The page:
Dr. Martin Luther King Jr.’[s Galloup Poll ratings:
1966: 33% favorable, 63% unfavorable
2018: 94% favorable, 4% unfavorable
“Edgar Hoover did everything in his power as Director of the FBI to publicly discredit King. He made it known that MLK was a “womanizer.” Hoover, himself, was a manizer.” —Brian McNaught
Learning our history is resistance! Thanks for taking this journey with me. Now go write your story!
Today in LGBT History – January 16
1847, Canada – Eliza McCormick of Ontario is arrested after posing as a man and proposing marriage to a woman. A Hartford, CT newspaper dubs her “a female Lothario” for living as a man. McCormick had taken on a male persona for two to three years and during this time had at least six courtships, three of whom she proposed, and it was accepted. One of these women, a dressmaker, even made her own wedding dress. According to The Transgender Foundation of America’s (TFA) Archive in Houston, Texas, social shame was used to force McCormick to conform to typical gender norms after McCormick was jailed.
January 16, 1887 – George Kelly (16 January 1887 – 18 June 1974) was born in Philadelphia. He was an American playwright, screenwriter, director, and actor. He began his career in vaudeville as an actor and sketch writer. He became best known for his satiric comedies, including The Torch-Bearers (1922) and The Show-Off (1924). Kelly maintained a 55-year relationship with his lover William Ellsworth Weagley, Jr., (January 12, 1891 – November 25, 1975) up until his death and was often referred to as his valet. That Kelly was gay was a closely guarded secret and went unacknowledged by his family to the point of not inviting Weagley to his funeral; he instead slipped in and sat quietly on a back seat
January 16, 1901 – New York City politician Murray Hall (1841 – January 16, 1901) dies of cancer. He was a New York City bail bondsman and Tammany Hall politician. A poker-playing, whiskey-drinking man-about-town, after his death, the fact that he was biologically female is revealed by the coroner, astonishing and confounding his daughter and his associates. Born in Govan, Scotland as Mary Anderson, Hall lived as a man for nearly 25 years, able to work as a politician and vote in a time when women were denied such rights. At the time of his death, he resided with his second wife and their adopted daughter.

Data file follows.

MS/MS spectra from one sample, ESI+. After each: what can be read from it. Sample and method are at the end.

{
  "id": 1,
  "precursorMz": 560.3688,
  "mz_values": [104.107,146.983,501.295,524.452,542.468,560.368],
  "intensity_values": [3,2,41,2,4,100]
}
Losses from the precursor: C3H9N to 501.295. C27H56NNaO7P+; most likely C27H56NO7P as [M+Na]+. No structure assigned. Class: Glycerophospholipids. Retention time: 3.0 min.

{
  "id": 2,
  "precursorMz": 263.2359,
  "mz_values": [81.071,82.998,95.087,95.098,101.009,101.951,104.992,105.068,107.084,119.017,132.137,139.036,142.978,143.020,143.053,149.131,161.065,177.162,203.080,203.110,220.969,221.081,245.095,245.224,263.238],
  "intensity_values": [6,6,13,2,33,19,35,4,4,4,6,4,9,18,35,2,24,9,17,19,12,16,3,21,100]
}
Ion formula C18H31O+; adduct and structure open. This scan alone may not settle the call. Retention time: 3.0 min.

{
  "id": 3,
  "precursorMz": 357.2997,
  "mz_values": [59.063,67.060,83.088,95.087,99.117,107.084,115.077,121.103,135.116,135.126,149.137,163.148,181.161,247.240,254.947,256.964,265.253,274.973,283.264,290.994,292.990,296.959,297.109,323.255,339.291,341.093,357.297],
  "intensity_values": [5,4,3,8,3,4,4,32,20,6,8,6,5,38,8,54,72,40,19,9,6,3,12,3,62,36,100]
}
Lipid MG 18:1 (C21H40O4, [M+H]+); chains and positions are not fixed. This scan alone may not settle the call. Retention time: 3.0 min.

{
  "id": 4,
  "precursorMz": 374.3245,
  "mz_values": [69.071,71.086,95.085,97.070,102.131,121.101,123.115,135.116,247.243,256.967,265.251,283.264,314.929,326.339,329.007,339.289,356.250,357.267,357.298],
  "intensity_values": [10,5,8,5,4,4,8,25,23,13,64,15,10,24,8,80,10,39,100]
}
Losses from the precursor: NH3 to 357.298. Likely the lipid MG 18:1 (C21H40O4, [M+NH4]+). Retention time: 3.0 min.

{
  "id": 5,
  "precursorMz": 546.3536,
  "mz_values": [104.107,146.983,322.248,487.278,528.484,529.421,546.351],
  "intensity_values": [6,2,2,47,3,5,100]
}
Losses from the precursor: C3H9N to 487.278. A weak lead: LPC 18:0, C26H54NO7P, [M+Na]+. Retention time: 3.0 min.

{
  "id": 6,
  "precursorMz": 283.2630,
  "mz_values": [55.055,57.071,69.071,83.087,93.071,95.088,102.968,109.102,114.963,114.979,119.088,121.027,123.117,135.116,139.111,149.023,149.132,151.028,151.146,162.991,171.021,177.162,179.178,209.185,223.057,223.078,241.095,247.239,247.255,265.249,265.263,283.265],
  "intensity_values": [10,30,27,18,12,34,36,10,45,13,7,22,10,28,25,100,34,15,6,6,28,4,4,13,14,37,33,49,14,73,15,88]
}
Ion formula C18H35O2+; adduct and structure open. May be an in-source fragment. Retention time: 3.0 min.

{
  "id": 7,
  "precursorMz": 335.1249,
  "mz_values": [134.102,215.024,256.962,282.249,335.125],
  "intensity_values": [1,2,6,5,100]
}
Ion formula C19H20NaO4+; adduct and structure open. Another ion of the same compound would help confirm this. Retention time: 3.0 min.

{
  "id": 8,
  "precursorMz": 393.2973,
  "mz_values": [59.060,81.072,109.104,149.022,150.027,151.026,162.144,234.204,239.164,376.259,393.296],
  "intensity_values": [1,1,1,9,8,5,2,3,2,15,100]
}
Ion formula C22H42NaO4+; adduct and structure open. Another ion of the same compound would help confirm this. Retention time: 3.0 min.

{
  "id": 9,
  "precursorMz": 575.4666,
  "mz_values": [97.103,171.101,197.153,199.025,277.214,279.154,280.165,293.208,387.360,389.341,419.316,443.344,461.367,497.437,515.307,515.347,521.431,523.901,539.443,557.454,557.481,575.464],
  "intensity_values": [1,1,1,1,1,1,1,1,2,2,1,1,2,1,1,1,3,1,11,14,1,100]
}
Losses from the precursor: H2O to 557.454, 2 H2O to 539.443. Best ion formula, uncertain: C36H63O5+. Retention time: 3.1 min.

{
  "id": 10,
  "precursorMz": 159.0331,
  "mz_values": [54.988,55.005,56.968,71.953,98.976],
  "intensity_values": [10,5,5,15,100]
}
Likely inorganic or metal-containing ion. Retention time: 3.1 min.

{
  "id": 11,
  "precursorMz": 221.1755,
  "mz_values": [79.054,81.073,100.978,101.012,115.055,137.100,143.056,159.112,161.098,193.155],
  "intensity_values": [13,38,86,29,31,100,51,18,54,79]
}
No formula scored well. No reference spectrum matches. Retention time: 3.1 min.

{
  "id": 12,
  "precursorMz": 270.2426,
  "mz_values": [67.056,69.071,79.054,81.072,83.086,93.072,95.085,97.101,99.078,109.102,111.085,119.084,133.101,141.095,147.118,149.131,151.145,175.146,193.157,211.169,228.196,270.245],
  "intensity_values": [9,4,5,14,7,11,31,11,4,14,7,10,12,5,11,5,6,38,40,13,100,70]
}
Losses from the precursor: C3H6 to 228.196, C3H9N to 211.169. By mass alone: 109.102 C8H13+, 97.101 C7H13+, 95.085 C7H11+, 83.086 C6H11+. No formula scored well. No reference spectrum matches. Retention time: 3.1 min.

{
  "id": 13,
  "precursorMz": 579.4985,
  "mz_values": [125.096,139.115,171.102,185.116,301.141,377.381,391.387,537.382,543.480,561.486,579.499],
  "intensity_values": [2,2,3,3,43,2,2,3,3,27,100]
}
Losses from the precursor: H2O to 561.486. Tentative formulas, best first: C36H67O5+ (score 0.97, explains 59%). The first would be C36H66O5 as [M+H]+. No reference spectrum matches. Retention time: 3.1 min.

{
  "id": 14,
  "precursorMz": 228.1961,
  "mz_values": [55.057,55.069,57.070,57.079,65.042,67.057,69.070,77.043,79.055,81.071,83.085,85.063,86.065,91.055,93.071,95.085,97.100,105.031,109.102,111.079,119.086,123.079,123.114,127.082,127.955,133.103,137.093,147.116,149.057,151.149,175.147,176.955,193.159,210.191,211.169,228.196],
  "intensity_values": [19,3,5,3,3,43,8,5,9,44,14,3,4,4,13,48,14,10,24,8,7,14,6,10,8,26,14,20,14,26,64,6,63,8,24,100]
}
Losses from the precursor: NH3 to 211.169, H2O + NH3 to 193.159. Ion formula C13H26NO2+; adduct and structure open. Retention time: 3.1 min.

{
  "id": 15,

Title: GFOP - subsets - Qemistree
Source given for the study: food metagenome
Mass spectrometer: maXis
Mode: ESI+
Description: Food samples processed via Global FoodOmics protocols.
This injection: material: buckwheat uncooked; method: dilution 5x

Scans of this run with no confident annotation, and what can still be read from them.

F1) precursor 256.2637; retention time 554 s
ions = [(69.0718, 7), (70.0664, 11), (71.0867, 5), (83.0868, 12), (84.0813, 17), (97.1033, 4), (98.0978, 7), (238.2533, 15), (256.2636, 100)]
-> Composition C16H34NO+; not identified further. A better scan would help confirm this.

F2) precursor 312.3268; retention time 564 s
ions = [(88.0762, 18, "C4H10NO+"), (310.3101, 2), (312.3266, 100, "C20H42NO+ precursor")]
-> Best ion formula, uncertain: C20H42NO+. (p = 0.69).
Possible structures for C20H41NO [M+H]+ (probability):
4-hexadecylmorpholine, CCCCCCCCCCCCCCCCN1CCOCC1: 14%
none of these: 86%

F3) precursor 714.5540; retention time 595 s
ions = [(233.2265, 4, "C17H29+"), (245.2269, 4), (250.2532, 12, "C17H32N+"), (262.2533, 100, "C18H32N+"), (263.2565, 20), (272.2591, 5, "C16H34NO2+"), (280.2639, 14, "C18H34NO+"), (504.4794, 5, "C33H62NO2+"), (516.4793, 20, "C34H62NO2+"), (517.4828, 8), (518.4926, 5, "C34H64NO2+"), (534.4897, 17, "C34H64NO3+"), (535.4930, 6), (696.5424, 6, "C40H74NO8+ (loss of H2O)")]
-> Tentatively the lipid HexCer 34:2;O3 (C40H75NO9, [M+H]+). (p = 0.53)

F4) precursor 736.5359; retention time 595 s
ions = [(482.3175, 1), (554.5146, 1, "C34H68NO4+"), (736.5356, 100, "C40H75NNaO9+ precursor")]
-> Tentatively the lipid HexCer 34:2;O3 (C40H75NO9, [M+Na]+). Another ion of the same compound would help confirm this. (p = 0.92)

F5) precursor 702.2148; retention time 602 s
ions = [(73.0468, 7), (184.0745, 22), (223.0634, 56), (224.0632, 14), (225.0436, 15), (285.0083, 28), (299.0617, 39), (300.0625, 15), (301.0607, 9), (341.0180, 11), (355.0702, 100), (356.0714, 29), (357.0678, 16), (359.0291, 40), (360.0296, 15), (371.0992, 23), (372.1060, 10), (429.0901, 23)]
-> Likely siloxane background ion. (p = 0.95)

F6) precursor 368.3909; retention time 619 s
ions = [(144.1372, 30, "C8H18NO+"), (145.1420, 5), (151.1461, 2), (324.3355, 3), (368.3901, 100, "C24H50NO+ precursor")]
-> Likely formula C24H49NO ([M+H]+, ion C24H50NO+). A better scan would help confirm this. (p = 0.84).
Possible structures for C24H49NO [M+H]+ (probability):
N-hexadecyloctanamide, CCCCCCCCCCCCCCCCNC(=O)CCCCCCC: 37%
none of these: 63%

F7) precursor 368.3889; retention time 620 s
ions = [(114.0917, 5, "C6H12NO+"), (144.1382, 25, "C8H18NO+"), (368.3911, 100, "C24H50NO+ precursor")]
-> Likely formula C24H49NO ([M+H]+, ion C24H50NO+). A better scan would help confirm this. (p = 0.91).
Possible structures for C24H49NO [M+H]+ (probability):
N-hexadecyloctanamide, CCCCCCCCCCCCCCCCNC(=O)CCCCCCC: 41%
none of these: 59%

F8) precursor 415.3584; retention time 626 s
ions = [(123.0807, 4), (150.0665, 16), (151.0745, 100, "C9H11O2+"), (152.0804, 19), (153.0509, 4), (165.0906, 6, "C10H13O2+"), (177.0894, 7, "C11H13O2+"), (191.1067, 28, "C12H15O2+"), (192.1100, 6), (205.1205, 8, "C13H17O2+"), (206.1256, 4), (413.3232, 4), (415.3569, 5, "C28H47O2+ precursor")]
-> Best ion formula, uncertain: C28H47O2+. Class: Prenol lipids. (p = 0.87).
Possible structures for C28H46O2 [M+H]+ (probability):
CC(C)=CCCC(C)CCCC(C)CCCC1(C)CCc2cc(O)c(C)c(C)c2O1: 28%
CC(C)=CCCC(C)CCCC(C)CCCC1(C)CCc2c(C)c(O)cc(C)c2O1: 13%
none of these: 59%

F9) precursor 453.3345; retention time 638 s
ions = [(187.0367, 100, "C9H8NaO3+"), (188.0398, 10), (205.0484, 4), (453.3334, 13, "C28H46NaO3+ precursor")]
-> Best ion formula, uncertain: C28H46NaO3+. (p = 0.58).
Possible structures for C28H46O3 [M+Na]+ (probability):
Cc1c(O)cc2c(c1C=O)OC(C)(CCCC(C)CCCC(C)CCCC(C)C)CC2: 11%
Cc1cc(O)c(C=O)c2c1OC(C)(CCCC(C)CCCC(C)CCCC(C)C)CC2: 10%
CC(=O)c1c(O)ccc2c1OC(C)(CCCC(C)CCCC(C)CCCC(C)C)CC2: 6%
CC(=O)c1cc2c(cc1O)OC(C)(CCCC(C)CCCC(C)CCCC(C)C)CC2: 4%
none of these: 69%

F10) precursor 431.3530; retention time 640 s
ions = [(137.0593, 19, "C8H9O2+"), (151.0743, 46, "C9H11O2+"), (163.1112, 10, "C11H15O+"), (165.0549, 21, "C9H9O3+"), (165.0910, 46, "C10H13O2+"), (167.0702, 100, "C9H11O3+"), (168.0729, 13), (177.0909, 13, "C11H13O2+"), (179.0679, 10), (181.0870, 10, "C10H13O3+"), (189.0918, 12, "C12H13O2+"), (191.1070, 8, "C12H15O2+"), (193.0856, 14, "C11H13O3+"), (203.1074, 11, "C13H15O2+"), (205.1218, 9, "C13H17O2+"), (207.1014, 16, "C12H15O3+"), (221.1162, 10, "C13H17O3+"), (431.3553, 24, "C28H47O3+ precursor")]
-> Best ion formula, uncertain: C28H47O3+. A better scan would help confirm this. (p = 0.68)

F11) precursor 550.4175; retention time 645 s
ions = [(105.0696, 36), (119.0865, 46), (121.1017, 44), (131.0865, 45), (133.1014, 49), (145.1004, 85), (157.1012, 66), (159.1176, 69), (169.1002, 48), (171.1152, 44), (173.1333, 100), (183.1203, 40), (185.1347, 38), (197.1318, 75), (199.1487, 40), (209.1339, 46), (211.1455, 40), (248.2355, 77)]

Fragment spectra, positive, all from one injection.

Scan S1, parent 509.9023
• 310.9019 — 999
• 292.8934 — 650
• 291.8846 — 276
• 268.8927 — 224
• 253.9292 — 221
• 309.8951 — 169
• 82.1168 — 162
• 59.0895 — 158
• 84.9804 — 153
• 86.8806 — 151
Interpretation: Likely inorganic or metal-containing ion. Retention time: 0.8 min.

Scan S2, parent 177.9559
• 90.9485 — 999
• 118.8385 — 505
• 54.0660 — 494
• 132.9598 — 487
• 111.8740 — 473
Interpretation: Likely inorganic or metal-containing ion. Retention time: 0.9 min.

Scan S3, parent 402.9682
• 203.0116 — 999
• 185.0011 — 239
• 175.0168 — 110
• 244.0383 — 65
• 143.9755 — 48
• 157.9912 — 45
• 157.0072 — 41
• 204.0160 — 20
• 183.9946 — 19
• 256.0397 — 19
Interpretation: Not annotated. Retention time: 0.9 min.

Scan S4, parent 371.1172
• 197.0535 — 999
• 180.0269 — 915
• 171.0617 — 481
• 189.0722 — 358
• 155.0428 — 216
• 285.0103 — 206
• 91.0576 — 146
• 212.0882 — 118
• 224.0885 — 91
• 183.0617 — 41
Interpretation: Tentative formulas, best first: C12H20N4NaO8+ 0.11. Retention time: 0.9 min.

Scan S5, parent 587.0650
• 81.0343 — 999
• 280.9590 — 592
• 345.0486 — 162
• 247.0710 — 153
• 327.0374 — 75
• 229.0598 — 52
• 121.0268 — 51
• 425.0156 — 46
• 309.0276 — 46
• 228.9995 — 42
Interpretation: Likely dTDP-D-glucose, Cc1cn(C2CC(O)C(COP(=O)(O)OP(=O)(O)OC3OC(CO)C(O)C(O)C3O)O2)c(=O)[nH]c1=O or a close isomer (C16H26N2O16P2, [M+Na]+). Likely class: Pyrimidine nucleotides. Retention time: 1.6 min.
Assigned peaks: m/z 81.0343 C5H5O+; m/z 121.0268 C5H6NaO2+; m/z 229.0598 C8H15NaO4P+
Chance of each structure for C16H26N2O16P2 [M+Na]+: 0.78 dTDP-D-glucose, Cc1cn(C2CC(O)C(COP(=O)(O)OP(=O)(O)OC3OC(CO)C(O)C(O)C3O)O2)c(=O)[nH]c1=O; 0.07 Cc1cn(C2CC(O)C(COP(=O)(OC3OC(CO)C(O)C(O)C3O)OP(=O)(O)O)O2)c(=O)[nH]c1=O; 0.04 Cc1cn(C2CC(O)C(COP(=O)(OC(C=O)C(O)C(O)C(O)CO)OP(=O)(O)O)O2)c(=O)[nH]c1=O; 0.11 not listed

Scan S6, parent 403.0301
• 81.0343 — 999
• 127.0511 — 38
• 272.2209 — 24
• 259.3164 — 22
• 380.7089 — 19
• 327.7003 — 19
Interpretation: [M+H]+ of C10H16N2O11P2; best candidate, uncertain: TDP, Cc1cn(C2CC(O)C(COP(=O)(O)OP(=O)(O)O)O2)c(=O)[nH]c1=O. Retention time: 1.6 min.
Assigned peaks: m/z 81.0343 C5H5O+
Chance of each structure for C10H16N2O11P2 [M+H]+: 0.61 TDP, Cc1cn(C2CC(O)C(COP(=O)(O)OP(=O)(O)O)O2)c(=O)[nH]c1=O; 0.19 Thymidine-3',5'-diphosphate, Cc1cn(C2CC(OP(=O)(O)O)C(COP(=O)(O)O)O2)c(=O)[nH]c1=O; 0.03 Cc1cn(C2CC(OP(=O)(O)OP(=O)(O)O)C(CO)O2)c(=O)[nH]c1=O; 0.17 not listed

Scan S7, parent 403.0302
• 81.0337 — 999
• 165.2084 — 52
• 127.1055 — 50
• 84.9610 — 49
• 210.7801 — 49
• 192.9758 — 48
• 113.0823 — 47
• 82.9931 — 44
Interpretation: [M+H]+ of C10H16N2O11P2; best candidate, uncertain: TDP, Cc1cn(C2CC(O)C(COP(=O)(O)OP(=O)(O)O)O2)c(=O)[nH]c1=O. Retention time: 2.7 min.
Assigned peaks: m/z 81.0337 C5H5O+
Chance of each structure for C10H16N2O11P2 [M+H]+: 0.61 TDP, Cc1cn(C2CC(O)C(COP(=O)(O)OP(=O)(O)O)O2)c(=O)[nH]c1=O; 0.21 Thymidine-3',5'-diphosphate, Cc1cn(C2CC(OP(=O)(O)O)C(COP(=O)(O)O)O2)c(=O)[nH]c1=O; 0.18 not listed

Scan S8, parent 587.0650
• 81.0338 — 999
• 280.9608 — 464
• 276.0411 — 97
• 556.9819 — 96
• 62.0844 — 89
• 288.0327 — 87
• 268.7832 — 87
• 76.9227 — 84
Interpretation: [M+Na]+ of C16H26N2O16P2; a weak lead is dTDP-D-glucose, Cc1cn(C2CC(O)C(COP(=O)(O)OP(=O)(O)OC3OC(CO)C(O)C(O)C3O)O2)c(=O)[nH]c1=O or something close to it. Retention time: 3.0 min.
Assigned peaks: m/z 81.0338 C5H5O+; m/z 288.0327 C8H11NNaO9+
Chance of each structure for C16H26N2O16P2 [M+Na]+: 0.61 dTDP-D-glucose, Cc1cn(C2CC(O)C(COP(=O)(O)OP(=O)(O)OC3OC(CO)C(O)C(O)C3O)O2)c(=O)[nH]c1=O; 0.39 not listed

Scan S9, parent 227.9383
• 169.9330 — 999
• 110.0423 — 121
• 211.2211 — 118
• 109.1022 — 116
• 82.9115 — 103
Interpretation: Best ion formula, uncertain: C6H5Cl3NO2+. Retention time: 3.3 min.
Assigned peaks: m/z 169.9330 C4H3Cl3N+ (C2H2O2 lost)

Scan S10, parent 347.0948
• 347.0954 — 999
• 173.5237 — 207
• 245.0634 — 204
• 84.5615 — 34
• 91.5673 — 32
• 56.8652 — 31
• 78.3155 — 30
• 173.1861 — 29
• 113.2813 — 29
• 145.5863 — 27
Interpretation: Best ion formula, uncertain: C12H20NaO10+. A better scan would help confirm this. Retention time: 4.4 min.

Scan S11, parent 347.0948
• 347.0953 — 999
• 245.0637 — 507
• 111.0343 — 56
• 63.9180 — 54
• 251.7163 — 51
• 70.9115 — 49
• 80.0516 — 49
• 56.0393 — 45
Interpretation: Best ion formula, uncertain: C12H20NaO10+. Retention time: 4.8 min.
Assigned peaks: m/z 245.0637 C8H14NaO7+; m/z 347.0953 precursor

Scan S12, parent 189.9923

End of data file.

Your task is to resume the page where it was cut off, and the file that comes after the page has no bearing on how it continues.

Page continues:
1929, UK – The first edition of the BBC’s “The Listener” is published, stays in print until 1991. Joe Randolph “J. R.” Ackerley (4 November 1896 – 4 June 1967), who was openly gay despite homosexuality being illegal at the time, was its literary editor from 1935 until 1959. Ackerly was a British writer and editor. Starting with the BBC the year after its founding in 1927, he was promoted to literary editor of The Listener, its weekly magazine, where he served for more than two decades. He published many emerging poets and writers who became influential in Great Britain. He was openly homosexual, a rarity in his time when homosexuality was forbidden by law and socially ostracized.
1967 – The Louisiana Supreme Court rules that the state’s statutory ban on “unnatural carnal copulation” applies to women engaged in oral sex with other women, making lesbian sexual contact is illegal.
1981 – The first conference in the eastern U.S. for Black Lesbians opens in Brooklyn, New York. It was called “Becoming Visible: Survival for Black Lesbians. The first “Becoming Visible” conference in the country, though, was in San Francisco in October, 1980.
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(Historical information obtained from a variety of sources including QUIST at facebook.com/quistapp, Back2Stonewall.com, Lavender Effect, DataLounge.com, Arron’s Gay Info, All Things Queer, RS Levinson, Amara Das Wilhelm, Safe Schools Coalition, and/or Wikipedia. If you wish to edit an item or add an item, please send an email to me at firstname.lastname@example.org. Thanks!)